Killzone 2 (PS3)

Review: Killzone 2 (PS3)


First-person Shooter

The hottest game of E3 2005 arrives.




I never played the original Killzone on the Playstation 2, or the PSP version, so I wasn’t fully clued up on the backstory. Something to do with an ongoing war between the Interplanetary Strategic Alliance (humans) and the Helghast (used to be human but now slightly-superhuman Nazi-types). Unfortunately this doesn’t go out of its way to explain it to newcomers of the series, but you can pretty much get the gist of it.

When you first play, you will immediately notice how awkward the controls are. There are a few different button layouts to chose from but it’s almost unforgivable that most developers don’t allow you to fully customise – especially in an FPS. Of course the fact that the Dual Shock is horrendous when it comes to FPS games doesn’t help, the analogue sticks always feel to loose and their placement wrong. Character movement also feels slow and cumbersome. Some may argue that it makes you feel like you are in control of an actual person rather than a floating gun, but here it just feels like wading through treacle. The aiming and turning speed is also very sluggish, and the over-enthusiastic recoil of most guns means run-and-gun is out the window – that’s where the “cover system” comes in. Pressing L2 attaches you to the nearest wall or crate and unlike Rainbow Six: Vegas for example where you switch to third-person, you stay in first-person here.

What's Dot Cotton doing here?

This doesn’t work as well as it should have since you still feel somewhat exposed to gunfire and you will sometimes find yourself unable to attach to what seems like a perfectly good object to use as cover. Enemies have the ability to blind-fire from cover no problem whereas you can’t seem to do this without popping your head up aswell. I don’t know if the cover system was in the game from the start but it does feel like a bit of an afterthought. Motion-controls are also used, albeit rather sparingly. When using the sniper rifle the Sixaxis/Dual Shock 3 must be held still to help steady your aim, it works much in the same way as holding your breath in Call of Duty. You also tilt the controller to simulate turning valve handles and for setting detonation charges. It’s a nice touch, particularly the sniper rifle, but it would have been nice to see it used more throughout the game.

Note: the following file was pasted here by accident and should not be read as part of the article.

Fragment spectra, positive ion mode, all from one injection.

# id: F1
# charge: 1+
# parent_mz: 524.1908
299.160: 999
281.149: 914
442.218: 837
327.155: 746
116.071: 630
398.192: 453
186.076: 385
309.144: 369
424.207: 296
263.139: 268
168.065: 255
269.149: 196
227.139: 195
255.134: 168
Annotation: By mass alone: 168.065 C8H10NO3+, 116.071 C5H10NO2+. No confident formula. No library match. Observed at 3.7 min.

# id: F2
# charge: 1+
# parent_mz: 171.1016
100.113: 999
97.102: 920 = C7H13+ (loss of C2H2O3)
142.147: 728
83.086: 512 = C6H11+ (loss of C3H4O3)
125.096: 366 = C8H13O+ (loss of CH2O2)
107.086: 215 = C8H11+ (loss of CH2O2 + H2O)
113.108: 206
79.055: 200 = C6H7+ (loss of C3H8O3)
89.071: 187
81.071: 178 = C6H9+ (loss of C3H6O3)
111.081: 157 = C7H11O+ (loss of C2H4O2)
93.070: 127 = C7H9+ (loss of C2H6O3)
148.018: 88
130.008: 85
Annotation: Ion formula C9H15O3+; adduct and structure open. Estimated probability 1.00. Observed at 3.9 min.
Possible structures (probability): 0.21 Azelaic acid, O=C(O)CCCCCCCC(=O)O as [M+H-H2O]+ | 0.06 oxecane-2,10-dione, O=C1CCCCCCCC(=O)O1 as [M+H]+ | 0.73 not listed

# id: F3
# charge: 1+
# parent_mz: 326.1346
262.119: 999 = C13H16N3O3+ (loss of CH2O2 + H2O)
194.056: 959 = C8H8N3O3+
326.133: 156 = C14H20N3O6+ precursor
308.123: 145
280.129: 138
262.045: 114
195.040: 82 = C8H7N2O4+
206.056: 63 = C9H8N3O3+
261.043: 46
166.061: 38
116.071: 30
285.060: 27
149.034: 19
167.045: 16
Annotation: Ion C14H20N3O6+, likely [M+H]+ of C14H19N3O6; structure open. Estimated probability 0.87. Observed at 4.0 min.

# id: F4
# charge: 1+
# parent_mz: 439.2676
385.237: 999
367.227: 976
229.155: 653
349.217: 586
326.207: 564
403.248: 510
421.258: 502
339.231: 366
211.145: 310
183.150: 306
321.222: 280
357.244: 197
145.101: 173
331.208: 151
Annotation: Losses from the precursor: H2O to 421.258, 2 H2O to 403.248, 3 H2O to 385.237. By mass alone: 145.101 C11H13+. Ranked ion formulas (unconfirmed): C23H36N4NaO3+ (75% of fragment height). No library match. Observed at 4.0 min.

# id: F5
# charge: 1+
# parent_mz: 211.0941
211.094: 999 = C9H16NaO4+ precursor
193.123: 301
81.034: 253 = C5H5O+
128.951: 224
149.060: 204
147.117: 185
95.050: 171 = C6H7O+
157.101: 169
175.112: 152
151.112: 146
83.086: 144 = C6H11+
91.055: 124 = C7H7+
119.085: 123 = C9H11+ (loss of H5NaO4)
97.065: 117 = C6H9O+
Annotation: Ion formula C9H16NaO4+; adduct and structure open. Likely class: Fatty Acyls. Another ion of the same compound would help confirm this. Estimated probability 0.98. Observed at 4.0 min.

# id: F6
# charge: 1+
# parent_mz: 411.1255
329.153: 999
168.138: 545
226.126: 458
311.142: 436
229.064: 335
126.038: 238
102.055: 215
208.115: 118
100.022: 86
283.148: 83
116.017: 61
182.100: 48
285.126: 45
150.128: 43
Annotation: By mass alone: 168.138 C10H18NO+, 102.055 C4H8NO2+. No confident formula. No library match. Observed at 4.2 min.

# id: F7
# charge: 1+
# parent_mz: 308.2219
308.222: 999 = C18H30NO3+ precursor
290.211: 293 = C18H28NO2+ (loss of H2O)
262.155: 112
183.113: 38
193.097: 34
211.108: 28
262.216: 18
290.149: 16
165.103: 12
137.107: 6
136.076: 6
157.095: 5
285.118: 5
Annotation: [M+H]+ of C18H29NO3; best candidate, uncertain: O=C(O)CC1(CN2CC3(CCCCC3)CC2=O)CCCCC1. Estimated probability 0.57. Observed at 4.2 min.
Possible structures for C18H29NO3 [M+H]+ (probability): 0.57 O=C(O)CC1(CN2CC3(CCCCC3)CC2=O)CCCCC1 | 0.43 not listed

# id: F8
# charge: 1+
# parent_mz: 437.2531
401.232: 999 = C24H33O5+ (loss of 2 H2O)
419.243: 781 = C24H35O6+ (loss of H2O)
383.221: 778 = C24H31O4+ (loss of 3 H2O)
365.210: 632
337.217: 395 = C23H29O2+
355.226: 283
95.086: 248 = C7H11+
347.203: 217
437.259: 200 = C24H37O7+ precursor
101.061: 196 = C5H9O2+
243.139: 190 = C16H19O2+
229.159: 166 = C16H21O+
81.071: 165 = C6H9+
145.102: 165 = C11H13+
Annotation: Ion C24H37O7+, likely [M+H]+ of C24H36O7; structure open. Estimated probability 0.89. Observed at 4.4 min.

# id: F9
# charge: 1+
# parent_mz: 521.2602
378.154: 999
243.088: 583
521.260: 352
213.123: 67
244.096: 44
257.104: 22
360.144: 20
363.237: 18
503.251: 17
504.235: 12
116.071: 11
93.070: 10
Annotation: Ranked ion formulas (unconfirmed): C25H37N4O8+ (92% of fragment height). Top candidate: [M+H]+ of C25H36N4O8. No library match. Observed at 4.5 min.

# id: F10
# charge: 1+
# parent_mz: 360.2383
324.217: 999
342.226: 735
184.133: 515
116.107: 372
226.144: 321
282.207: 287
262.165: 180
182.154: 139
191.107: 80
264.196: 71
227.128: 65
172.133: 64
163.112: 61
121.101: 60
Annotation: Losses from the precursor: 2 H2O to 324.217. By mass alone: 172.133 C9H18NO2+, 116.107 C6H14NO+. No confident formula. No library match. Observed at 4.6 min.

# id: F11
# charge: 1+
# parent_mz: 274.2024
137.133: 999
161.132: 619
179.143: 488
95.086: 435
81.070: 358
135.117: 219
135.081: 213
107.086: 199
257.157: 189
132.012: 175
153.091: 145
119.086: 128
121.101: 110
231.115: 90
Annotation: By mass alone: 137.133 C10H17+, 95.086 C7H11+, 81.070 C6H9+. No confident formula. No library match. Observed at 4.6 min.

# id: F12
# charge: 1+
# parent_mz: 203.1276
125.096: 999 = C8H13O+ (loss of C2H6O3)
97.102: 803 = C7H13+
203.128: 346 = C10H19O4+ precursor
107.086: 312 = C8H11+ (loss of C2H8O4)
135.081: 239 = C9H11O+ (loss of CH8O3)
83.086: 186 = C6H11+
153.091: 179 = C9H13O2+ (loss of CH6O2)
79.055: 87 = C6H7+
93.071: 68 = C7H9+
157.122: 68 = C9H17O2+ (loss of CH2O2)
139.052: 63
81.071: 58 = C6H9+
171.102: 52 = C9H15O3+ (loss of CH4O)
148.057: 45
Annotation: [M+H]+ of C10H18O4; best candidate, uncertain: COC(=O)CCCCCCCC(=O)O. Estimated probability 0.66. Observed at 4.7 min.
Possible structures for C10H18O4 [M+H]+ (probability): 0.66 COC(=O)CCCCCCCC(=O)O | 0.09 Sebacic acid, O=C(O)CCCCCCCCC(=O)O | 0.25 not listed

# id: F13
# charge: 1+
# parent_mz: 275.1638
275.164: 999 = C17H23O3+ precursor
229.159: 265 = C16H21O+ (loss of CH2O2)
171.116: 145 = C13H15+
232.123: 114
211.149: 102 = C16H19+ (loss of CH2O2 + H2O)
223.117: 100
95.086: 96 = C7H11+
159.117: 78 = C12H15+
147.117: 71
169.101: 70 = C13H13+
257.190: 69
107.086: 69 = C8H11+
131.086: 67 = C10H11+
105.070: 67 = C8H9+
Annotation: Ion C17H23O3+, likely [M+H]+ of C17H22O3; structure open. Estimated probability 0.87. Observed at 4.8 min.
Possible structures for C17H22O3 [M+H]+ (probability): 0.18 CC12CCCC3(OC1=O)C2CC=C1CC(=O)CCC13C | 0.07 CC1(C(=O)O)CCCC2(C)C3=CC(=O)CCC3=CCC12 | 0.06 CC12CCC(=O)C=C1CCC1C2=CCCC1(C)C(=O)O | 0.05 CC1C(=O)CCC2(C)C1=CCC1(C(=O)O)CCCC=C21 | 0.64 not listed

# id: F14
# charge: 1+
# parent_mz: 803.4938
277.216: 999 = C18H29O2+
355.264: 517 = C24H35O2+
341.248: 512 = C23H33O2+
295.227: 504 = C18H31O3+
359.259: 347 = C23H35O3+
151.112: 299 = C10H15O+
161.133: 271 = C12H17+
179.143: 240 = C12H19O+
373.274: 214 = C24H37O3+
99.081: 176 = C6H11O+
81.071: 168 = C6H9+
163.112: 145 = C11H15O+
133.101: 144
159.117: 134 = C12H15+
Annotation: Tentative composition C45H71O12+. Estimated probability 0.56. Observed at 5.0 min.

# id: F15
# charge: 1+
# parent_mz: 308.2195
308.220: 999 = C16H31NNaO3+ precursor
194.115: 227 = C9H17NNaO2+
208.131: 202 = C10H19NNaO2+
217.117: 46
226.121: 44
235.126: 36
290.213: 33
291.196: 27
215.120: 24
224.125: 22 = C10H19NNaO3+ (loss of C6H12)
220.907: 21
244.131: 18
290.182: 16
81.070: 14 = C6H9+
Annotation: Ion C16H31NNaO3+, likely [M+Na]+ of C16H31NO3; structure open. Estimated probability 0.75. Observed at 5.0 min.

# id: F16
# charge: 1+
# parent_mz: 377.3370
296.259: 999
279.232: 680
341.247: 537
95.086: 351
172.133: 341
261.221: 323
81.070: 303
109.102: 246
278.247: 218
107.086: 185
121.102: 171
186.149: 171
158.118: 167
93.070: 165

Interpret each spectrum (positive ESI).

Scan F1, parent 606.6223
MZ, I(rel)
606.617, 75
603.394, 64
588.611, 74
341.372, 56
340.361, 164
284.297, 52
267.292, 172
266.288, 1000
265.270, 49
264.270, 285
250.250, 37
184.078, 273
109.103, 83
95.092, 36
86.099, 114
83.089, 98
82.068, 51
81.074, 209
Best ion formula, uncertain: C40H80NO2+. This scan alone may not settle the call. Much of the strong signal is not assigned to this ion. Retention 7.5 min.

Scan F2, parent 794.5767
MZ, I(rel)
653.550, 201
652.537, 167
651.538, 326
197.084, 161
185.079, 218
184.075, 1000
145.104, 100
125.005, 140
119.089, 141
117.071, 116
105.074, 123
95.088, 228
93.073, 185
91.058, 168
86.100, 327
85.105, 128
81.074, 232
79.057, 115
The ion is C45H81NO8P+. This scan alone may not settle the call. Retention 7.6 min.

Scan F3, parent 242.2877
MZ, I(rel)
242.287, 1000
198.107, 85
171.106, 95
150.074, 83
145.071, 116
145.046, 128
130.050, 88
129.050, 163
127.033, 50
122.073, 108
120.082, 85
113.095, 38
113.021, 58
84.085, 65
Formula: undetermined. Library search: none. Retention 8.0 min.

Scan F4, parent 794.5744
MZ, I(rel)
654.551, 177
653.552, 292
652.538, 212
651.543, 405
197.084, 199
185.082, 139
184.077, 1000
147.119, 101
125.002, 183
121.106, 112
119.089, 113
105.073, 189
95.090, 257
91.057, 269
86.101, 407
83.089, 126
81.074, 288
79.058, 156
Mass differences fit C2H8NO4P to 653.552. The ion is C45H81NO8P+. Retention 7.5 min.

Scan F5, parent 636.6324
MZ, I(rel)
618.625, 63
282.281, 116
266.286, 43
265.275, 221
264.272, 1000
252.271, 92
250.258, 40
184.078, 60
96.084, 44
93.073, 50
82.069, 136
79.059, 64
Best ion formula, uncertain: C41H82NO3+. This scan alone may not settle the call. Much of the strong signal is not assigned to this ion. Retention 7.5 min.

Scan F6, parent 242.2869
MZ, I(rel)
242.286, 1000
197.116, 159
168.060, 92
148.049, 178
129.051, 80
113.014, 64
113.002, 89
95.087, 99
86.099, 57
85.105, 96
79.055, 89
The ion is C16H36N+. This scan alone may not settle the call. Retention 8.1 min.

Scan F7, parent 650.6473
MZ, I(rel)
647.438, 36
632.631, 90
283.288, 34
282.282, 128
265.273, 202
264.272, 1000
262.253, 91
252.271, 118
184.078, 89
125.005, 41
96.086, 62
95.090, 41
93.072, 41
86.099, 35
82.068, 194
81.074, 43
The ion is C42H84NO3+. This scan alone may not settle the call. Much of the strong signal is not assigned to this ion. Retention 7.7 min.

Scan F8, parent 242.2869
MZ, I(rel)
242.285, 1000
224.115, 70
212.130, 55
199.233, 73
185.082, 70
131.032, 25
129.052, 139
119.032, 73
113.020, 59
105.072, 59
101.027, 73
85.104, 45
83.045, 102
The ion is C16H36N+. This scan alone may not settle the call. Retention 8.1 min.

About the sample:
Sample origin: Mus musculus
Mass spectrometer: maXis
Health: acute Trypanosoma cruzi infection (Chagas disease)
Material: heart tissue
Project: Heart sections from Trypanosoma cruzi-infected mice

The Helghast enemies you come up against could do with more variety. Their army is made up of pretty much the standard light, medium and heavily armed soldiers, with the occasional tank and flying robot drone. It’s also hard to take them seriously since their mockney accents make them sound like a bunch of Jason Statham wannabes, rather than the fearsome persona the story implies. However, Brian Cox’s brilliant voice acting for the main antagonist at least gives the Helghast some sense of threat. In combat the enemies prove to be more than a match for you with some impressive AI. They will press forward, putting more pressure on you to find more cover, and will flank you when given the opportunity. Headshots aside, it can sometimes take a little too much bullets to take them down and this can often be frustrating since, depending on what weapon you are using, ammo can be rather tight in places. You are certainly spoiled for choice when it comes to weapons. From SMGs, assault rifles and shotguns, each weapon has a similar version belonging to the opposite faction, although given all the variety I found the standard ISA assault rifle was more than adequate so stuck with that throughout most of the game.

Knock knock.

On most levels you will be accompanied by at least one of your squad mates, none of  whom are actually memorable because they are generic beyond belief. Unlike most games where they feel like extra baggage, they are actually very competent at taking out enemies but they do have their moments of sheer stupidity. It become a chore when they are downed in battle due to wandering like a lemon straight into enemy fire, resulting in you having to revive them using some sort of hand-held defibrillator gun. What makes things even more annoying is they do no such thing for you when you are downed, you simply die and return to the last checkpoint. A wess as this, some of the soundbites they come out with can quickly become irritating, although hearing “YEAH POP DEM TOPS!!!” after a successful headshot never gets old.